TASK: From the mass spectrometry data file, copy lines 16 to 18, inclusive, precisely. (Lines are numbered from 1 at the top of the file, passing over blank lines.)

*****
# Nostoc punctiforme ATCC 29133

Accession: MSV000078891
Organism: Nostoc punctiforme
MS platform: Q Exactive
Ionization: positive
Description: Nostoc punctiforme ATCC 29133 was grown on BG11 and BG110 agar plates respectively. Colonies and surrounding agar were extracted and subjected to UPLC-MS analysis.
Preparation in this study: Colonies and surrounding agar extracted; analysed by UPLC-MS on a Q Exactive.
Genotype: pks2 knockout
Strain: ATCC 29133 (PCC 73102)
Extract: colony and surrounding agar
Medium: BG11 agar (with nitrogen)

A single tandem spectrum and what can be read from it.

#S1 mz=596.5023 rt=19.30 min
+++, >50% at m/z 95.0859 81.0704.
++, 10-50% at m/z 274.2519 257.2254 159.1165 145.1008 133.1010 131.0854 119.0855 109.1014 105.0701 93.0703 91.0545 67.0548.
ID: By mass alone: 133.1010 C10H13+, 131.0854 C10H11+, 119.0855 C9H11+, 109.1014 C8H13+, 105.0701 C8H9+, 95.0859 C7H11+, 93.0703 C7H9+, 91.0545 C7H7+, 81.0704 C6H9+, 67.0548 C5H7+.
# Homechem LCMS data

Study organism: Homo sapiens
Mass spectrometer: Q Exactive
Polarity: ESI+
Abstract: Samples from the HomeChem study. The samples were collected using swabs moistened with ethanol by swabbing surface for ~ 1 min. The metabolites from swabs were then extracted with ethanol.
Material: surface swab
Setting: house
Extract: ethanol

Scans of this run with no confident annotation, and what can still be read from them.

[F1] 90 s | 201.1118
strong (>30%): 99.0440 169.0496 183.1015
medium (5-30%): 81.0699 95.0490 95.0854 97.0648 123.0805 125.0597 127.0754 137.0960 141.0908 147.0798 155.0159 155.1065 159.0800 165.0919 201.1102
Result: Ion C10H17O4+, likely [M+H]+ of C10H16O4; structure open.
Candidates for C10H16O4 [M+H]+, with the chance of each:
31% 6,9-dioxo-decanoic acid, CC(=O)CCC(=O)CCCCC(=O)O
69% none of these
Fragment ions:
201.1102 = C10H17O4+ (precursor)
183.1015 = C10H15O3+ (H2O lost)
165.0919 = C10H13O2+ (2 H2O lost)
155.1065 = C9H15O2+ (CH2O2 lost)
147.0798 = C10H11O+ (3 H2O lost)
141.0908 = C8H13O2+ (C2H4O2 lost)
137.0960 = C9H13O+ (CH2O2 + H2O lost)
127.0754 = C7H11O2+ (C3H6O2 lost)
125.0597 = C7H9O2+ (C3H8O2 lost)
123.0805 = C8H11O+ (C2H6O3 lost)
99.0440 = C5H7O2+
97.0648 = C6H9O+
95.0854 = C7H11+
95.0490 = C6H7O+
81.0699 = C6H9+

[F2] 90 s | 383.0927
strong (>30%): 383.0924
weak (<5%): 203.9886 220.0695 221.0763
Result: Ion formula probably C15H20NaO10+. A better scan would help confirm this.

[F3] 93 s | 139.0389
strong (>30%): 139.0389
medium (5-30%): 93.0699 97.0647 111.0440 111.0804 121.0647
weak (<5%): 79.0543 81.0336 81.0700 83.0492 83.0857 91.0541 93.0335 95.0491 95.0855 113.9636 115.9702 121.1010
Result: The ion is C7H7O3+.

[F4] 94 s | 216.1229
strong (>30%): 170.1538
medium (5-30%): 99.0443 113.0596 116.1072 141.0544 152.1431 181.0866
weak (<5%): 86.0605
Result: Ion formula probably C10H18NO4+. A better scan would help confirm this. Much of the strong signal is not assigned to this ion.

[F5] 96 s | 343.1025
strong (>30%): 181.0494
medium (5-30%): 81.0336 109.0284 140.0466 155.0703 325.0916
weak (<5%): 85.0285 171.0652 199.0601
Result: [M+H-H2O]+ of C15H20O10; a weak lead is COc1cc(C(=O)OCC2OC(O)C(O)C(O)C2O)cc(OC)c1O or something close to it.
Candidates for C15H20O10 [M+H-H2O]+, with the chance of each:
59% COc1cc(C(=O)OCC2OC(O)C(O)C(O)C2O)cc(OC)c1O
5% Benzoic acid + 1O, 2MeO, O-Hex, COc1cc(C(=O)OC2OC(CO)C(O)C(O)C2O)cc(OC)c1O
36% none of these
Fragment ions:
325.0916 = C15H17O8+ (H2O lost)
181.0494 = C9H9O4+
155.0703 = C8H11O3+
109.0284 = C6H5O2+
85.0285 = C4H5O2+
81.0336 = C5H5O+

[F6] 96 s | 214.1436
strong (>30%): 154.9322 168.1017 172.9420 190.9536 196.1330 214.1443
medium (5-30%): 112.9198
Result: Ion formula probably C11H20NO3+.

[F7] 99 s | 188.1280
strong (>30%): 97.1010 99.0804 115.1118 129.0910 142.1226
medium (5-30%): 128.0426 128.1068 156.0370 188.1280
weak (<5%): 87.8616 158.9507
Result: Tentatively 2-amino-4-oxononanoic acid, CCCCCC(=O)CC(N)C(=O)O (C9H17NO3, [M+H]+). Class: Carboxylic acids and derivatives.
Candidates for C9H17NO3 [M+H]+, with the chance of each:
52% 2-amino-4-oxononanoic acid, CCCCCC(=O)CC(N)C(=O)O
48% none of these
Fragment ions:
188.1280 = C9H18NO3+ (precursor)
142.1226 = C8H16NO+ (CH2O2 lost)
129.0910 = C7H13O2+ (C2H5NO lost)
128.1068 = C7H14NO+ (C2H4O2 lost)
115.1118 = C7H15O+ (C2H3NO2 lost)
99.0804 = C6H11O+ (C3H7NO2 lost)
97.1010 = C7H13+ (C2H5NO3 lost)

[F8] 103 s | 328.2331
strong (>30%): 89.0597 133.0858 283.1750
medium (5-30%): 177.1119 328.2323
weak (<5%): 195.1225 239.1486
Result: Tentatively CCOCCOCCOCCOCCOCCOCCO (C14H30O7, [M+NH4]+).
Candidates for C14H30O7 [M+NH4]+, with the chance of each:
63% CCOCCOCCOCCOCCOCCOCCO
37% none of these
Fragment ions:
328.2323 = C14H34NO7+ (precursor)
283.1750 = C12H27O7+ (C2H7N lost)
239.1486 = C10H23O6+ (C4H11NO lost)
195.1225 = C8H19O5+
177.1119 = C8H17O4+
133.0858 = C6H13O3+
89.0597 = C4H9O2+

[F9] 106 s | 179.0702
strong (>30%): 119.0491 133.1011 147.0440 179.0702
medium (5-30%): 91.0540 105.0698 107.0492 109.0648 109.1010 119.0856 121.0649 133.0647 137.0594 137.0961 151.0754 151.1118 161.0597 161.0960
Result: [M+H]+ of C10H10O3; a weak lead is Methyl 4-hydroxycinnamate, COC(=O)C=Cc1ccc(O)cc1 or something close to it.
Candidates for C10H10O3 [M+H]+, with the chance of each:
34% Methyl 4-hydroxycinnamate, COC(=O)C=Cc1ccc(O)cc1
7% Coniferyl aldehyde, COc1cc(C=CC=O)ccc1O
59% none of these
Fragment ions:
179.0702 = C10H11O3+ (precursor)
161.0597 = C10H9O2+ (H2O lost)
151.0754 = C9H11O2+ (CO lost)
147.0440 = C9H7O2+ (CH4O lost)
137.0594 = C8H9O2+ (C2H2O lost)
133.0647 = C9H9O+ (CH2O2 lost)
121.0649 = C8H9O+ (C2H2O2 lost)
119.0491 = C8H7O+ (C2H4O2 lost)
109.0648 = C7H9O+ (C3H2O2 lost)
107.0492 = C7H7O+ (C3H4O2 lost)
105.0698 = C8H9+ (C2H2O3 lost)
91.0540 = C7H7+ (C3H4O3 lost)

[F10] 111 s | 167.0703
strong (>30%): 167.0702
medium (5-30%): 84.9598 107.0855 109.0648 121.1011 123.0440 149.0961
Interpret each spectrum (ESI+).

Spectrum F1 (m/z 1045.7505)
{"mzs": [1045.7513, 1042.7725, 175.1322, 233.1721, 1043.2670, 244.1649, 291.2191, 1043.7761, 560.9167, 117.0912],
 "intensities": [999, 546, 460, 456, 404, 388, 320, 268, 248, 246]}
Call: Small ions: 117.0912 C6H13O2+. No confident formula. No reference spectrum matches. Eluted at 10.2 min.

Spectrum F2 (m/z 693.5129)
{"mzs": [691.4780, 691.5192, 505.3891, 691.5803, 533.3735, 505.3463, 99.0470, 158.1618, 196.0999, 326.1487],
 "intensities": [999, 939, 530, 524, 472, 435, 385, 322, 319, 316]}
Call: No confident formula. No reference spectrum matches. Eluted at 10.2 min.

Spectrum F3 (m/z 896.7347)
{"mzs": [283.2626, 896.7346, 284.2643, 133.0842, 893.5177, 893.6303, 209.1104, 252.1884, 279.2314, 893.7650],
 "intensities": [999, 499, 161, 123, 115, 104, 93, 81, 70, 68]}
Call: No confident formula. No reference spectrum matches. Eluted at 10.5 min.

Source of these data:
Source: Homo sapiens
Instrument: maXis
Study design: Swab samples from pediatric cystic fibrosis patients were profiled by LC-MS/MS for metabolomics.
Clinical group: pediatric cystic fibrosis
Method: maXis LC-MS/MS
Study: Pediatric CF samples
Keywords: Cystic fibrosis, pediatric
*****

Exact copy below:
ID: By mass alone: 133.1010 C10H13+, 131.0854 C10H11+, 119.0855 C9H11+, 109.1014 C8H13+, 105.0701 C8H9+, 95.0859 C7H11+, 93.0703 C7H9+, 91.0545 C7H7+, 81.0704 C6H9+, 67.0548 C5H7+.
# Homechem LCMS data

Study organism: Homo sapiens